Three-and-a-half months ago, I finished a year of making things. Guided by Noah Scalin’s wonderful book, 365: A Daily Creativity Journal, I succeeded in making something new. Every single day. For an entire year.
I am proud of this accomplishment. More than that, I am changed by the experience.
The tagline of Noah’s book is “Make something every day and change your life.” Life-changing results from merely making things? At the outset of this creative journey, that sounded grandiose. But I’m an optimist and a believer. And now that I’m on the other side of the work, I can vouch for his lofty claim.
When Noah asked me to explain how the project changed my life, here’s how I answered:
Practically speaking, during the 365 days, the project changed my rhythm and routine. In order to get the “making” done, other activities went by the wayside. Some were good omissions, like watching TV (now I watch less and read more). Other things suffered a bit, for lack of attention. So, in the weeks since I finished the life-changing year, I’ve had to reclaim a few priorities … like healthy meals, laundry, and evening conversation with spouse and kids.
As for lasting, life-changing effects:
- Through daily practice, I strengthened my creative muscles. And those muscles have memory. Now I’m quicker to think of solutions to problems, new angles on writing projects, even suggestions for my children when they’re bored. I’m seldom “stuck” or at a loss for ideas.
- Because I shared every single day’s creative work on my blog, Facebook, and Twitter, I gained the support of an encouraging community. Friends and strangers were curious about the project, and their interest inspired me to keep going, stretch my skills, try new things. I engaged in conversations I never would have had if not for the project, and I gained friends who will be in my life for years to come.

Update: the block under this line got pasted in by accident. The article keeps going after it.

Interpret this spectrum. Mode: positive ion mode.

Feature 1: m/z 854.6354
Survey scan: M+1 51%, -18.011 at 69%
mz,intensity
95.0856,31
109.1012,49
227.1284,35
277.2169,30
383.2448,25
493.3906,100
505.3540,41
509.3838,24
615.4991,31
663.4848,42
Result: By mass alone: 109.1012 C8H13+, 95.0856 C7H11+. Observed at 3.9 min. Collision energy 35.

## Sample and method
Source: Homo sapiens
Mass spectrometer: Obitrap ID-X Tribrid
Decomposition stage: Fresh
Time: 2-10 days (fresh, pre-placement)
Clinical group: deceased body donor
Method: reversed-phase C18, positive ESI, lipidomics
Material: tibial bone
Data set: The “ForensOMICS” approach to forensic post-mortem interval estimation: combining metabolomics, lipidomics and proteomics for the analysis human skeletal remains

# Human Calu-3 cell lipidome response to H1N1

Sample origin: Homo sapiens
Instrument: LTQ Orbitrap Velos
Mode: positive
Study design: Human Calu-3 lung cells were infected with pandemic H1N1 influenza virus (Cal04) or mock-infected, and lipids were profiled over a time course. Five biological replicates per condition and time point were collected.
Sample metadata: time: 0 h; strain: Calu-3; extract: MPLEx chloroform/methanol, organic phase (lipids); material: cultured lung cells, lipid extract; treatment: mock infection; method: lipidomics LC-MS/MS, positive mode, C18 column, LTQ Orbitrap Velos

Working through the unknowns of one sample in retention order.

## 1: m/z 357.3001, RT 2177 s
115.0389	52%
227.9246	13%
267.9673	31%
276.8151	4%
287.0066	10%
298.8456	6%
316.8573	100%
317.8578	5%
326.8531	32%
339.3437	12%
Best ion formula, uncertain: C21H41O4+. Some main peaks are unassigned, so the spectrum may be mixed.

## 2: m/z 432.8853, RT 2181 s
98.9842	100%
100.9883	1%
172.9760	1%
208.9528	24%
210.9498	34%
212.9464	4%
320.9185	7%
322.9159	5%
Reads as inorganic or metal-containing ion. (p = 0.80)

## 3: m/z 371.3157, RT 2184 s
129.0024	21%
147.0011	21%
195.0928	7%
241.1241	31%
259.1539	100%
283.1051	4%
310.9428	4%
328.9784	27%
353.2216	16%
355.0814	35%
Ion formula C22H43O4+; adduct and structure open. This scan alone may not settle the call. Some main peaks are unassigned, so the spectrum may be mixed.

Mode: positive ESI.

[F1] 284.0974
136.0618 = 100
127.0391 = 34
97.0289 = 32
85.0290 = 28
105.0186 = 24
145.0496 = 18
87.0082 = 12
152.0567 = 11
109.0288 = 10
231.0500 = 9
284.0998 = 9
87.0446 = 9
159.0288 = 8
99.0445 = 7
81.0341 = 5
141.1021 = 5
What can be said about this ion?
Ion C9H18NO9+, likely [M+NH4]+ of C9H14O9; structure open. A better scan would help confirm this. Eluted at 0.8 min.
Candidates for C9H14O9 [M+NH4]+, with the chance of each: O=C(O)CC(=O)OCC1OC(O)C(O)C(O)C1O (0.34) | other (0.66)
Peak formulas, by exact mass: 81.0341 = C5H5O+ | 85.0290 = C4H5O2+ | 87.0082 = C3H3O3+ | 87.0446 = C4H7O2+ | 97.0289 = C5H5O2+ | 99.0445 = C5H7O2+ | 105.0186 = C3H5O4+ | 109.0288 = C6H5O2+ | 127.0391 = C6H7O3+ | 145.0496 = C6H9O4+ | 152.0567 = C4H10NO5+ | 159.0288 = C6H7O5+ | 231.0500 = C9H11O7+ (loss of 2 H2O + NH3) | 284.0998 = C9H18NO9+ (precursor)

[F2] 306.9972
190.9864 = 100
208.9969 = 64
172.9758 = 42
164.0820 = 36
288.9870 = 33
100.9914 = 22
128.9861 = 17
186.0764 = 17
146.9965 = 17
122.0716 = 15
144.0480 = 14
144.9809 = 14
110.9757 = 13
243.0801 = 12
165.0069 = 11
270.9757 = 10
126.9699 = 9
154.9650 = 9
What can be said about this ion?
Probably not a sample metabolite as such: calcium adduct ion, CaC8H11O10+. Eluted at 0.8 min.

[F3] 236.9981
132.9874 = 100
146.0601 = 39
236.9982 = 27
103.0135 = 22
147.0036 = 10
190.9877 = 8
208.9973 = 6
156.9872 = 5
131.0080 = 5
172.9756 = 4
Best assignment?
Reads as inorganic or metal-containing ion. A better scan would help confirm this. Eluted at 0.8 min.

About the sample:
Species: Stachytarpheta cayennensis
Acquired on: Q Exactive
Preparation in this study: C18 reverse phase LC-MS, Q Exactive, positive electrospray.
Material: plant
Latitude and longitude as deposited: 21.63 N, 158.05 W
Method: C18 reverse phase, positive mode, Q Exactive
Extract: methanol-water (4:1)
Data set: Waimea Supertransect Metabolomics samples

- I know now that my creativity is a unique asset. Not everyone can or would make something every day for a year. I did it, and I loved the process. So now I confidently tell clients and prospects that creativity is a distinct value I bring to my writing, consulting, and teaching. Not a single person has argued or questioned this assertion. In fact, they agree. As a result of my year of “making,” my creative communications business, Spencer Grace, has grown.
- Without question, I gained confidence as an artist. Not long ago, I shied away from introducing myself as a writer. Now I own that title, and I claim it proudly.
Noah published these comments and more on his website. In fact, twice he invited me to share observations about this year of creativity: once as I was just beginning the daily discipline and again after I was finished. By publishing my responses, he exposed my work to a broader audience, and he boosted my confidence. He also stayed in touch with me throughout the year via email, Facebook, Twitter, Google+, and blog comments. I am so grateful for his encouragement, approachability, and authenticity. He is the kind of author/artist/mentor I hope others find in me.
I am drawn to your blog because of your creativity. I like the “Make Something 365: A Creative Journal” and I plan to read it. I have always thought of myself as a creative person but 27 years in the military kinda got in the way. I want to reconnect with my creative side and I am hoping by reading your blog I can get some insight. Thanks!
Thanks for reading and commenting. I highly recommend the book, of course, as well as any regular discipline that exercises your creative muscles. Other practices that work for me are morning pages (recommended by Julia Cameron in “The Artist’s Way” and many of her other books), doodling whenever possible, cooking, walking, and doing yoga at least two or three times a week. I wholeheartedly believe that every one of us is creative. We just struggle to recognize the small actions that can constitute creative work. Please keep me posted on how things go for you, and let me know if I can help.
Reblogged this on Spaces To Create.